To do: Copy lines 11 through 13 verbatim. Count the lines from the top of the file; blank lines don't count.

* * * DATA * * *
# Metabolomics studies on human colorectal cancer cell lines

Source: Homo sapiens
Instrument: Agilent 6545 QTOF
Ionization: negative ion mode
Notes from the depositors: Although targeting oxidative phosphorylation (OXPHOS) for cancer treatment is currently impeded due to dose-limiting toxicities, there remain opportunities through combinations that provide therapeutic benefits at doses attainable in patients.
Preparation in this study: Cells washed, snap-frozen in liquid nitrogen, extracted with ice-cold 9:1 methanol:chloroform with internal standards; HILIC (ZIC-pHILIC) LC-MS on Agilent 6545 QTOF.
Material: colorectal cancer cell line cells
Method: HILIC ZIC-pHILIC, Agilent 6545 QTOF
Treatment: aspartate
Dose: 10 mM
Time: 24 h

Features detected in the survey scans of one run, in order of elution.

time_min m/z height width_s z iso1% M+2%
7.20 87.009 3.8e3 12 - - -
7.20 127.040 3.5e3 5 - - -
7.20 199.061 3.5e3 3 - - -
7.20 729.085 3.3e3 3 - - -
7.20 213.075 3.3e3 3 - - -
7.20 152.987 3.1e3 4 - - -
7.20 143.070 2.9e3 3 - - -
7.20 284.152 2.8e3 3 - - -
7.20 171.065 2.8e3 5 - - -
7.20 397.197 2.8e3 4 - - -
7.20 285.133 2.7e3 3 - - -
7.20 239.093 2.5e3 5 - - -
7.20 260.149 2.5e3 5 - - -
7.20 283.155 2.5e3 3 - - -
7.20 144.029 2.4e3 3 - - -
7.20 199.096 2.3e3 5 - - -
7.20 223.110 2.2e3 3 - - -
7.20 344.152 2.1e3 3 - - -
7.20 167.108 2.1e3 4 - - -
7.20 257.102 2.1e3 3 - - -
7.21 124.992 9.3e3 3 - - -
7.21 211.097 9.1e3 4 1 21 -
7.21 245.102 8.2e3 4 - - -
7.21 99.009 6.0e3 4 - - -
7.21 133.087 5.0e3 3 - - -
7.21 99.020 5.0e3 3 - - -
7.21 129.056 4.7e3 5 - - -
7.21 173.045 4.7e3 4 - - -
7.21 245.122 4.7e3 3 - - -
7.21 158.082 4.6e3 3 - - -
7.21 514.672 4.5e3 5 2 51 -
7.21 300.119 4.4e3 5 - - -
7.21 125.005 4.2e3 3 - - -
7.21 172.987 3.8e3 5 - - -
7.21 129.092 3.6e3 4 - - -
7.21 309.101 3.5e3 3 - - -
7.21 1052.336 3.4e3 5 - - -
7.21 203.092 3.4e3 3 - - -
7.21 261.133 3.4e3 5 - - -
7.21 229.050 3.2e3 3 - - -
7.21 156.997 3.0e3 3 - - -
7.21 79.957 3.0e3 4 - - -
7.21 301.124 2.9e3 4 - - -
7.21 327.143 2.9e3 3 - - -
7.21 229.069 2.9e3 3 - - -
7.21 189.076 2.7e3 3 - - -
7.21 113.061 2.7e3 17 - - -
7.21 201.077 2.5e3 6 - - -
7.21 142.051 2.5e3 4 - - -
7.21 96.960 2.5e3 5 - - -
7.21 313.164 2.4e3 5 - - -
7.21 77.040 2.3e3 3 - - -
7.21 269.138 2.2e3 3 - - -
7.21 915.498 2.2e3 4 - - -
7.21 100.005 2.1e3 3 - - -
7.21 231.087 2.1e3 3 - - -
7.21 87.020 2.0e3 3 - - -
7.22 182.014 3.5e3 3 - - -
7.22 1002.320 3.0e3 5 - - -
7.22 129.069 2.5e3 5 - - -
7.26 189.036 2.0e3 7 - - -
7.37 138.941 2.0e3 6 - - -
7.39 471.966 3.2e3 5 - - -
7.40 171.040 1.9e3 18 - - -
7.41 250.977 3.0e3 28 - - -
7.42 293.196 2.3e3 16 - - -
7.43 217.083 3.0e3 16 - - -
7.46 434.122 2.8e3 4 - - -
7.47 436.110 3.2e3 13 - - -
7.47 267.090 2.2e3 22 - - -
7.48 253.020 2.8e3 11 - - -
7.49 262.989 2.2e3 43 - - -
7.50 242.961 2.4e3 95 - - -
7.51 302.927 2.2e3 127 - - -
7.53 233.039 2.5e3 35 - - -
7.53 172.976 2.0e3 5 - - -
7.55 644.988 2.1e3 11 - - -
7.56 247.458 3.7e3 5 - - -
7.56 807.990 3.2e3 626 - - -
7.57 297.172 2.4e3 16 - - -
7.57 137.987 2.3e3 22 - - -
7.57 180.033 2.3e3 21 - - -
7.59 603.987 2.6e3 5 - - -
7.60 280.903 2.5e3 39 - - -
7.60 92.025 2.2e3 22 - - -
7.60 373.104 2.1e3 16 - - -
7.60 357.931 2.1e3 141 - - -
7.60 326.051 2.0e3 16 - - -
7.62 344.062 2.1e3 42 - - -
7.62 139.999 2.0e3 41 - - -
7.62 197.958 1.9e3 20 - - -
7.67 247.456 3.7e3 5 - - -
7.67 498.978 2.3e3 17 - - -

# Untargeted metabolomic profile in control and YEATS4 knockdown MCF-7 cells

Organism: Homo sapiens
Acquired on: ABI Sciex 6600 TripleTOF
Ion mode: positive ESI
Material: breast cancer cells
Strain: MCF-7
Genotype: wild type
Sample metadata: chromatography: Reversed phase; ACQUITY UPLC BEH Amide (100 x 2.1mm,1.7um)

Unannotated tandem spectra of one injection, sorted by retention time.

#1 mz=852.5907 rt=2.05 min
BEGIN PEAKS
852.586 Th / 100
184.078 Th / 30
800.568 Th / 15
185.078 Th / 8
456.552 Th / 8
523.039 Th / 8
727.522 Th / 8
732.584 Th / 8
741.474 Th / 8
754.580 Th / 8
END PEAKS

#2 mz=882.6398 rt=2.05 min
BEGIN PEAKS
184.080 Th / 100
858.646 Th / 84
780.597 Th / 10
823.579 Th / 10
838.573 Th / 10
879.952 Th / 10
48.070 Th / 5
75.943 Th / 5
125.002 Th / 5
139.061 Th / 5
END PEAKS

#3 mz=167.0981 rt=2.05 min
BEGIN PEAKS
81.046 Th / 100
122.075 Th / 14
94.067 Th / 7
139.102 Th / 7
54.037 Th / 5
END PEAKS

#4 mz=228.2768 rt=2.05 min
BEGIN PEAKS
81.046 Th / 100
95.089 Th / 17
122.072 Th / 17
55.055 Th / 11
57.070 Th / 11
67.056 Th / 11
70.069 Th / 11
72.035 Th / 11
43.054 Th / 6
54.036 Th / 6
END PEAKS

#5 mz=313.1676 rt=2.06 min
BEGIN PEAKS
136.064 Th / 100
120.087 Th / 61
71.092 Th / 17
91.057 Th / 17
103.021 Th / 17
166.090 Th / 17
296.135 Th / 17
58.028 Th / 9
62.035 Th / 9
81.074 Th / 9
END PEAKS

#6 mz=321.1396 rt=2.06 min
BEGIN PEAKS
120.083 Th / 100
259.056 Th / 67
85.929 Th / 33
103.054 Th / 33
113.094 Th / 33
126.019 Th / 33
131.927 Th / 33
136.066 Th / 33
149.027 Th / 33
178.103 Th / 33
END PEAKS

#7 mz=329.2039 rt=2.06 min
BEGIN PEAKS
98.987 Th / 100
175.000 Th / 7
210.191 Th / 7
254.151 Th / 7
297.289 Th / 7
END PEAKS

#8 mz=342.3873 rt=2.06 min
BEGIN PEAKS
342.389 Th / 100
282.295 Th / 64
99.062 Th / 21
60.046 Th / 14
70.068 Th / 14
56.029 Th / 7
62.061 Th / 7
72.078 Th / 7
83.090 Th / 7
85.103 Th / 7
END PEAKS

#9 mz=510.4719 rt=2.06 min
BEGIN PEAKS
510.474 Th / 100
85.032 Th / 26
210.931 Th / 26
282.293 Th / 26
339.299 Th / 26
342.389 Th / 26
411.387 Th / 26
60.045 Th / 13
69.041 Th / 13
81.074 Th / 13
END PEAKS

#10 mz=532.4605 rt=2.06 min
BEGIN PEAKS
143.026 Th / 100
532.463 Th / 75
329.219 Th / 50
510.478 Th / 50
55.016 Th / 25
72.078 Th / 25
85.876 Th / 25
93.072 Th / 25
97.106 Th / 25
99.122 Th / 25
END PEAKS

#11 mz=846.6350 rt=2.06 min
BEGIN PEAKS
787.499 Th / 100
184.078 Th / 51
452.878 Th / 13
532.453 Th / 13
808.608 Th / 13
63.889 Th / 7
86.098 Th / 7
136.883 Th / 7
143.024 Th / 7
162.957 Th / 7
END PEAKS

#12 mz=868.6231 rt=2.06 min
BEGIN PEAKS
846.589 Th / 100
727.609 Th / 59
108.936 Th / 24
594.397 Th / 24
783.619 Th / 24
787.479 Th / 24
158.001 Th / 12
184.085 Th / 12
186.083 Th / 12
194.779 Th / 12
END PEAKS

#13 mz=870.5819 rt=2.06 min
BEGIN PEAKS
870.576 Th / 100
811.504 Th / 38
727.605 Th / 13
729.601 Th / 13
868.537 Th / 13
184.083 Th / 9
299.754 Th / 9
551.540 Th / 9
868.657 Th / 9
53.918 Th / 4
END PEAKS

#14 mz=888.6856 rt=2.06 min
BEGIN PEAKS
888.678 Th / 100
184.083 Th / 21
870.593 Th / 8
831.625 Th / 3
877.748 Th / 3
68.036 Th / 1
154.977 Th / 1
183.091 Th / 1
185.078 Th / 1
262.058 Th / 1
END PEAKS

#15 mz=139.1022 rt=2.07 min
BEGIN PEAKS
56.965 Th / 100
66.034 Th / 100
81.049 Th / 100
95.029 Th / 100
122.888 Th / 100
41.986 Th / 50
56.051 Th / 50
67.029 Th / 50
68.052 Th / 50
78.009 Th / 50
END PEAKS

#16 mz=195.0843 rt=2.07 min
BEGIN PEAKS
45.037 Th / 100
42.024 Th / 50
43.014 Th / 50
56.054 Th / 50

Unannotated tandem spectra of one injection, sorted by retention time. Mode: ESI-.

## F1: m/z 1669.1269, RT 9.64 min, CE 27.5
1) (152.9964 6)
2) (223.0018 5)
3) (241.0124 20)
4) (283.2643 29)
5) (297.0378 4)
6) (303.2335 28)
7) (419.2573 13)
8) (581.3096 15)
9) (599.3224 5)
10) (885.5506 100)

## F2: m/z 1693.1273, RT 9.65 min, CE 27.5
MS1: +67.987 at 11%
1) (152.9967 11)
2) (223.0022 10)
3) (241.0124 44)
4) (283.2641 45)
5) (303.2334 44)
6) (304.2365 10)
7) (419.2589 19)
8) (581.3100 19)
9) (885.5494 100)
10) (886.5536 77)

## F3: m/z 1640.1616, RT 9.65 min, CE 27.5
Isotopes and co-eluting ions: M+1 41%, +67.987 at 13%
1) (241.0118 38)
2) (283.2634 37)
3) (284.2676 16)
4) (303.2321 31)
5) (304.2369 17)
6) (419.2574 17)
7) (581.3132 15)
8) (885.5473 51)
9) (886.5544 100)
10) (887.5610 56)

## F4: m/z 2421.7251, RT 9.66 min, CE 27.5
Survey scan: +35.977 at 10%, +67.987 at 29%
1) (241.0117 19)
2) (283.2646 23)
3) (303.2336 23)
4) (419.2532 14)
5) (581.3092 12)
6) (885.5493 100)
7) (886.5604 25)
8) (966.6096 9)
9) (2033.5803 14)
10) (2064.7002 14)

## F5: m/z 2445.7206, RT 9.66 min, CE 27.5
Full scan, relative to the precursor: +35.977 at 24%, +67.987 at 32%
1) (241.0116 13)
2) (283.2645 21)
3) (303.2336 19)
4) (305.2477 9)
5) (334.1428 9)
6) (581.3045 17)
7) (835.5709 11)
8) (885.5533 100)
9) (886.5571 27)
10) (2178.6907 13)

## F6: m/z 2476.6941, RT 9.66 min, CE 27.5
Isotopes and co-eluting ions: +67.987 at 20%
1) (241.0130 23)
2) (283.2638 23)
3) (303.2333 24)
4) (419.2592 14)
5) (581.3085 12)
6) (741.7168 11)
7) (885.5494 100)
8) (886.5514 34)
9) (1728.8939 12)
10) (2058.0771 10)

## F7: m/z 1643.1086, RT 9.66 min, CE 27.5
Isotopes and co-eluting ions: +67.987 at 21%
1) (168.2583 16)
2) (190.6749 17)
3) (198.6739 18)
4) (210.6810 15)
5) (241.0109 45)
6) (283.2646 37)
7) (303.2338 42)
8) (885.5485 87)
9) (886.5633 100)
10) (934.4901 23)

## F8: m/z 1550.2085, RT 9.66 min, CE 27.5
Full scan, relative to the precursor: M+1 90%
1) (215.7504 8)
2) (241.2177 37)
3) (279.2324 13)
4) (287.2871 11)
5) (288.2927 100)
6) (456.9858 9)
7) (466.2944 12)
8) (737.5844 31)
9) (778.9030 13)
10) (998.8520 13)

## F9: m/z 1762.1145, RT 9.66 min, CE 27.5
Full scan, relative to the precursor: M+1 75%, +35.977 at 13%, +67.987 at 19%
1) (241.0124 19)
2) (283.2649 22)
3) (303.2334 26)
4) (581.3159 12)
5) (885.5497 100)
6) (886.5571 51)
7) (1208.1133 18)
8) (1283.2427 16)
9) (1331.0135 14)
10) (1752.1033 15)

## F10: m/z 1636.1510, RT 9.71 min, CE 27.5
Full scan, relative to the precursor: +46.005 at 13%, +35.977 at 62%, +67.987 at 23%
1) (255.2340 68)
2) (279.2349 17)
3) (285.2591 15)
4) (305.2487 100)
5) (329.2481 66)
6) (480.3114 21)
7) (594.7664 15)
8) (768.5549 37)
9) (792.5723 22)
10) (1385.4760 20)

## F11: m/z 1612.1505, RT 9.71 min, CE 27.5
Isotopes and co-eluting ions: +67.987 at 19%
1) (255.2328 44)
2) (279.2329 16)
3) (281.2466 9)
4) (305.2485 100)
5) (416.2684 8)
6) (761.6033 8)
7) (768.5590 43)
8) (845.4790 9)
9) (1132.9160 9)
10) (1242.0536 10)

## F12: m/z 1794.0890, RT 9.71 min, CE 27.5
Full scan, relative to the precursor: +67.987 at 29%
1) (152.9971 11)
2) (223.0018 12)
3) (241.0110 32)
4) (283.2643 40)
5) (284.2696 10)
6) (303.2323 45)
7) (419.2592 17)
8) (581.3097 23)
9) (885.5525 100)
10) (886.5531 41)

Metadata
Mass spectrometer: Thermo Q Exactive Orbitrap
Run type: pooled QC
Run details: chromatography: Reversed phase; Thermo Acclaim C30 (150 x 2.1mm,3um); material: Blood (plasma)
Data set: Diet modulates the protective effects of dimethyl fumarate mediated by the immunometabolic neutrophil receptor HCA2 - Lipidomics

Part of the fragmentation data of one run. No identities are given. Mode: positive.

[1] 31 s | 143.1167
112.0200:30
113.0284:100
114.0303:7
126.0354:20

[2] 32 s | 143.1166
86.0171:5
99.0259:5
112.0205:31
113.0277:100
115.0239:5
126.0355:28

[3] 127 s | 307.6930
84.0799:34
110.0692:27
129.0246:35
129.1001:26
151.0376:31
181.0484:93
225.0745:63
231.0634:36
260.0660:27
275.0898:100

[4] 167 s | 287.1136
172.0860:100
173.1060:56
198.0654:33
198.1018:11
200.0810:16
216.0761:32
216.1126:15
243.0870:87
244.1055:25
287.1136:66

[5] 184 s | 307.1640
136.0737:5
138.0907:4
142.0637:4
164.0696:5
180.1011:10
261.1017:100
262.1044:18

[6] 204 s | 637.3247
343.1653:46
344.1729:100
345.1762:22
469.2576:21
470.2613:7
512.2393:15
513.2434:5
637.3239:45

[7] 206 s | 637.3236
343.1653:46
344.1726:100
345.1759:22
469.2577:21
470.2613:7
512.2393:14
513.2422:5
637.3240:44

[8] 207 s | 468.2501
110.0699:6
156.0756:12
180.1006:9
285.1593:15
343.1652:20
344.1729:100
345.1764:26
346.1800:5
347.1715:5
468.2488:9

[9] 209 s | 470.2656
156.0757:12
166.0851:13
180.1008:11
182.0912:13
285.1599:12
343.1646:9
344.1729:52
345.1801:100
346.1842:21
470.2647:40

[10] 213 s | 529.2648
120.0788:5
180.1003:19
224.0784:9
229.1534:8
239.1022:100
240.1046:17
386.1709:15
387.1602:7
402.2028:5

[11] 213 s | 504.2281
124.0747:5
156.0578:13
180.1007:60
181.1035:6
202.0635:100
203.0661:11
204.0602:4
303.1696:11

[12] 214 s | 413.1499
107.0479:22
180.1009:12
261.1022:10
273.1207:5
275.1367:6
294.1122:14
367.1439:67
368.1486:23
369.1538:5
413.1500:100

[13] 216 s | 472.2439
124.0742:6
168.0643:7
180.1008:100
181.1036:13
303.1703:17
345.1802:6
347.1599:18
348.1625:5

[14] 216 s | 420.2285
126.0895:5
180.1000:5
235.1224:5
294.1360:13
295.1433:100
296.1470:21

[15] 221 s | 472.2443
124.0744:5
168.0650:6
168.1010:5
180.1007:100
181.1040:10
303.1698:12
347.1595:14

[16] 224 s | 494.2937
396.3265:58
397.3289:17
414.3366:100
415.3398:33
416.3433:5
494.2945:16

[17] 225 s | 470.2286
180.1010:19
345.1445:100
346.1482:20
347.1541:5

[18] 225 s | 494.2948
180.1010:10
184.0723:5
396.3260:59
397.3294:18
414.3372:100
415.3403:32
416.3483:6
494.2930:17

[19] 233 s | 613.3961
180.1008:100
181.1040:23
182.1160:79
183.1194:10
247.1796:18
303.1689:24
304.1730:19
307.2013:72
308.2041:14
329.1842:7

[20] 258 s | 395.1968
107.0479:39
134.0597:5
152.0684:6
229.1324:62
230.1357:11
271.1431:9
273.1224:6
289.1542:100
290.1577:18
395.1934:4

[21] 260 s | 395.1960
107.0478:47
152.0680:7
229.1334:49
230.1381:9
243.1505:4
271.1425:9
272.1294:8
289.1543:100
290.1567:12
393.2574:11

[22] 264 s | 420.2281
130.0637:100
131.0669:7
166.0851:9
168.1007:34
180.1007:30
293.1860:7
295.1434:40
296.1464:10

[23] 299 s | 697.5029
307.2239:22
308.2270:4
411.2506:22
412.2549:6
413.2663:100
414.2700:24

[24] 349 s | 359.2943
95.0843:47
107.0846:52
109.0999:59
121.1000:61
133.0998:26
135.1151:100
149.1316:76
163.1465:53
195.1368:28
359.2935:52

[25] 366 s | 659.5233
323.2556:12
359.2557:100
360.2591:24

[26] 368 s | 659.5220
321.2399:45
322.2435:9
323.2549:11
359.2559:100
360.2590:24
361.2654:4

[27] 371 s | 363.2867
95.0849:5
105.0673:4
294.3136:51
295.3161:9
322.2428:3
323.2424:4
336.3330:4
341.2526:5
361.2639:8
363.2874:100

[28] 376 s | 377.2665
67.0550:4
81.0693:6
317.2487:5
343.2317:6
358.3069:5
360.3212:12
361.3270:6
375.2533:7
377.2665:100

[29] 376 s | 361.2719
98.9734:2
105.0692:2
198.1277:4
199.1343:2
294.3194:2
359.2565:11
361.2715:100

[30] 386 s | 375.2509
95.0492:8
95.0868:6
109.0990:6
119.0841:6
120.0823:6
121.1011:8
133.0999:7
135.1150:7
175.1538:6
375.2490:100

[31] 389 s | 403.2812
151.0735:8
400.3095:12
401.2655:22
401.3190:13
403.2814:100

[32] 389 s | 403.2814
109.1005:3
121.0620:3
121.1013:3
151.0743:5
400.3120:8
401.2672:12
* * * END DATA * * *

Time: 24 h

Features detected in the survey scans of one run, in order of elution.

time_min m/z height width_s z iso1% M+2%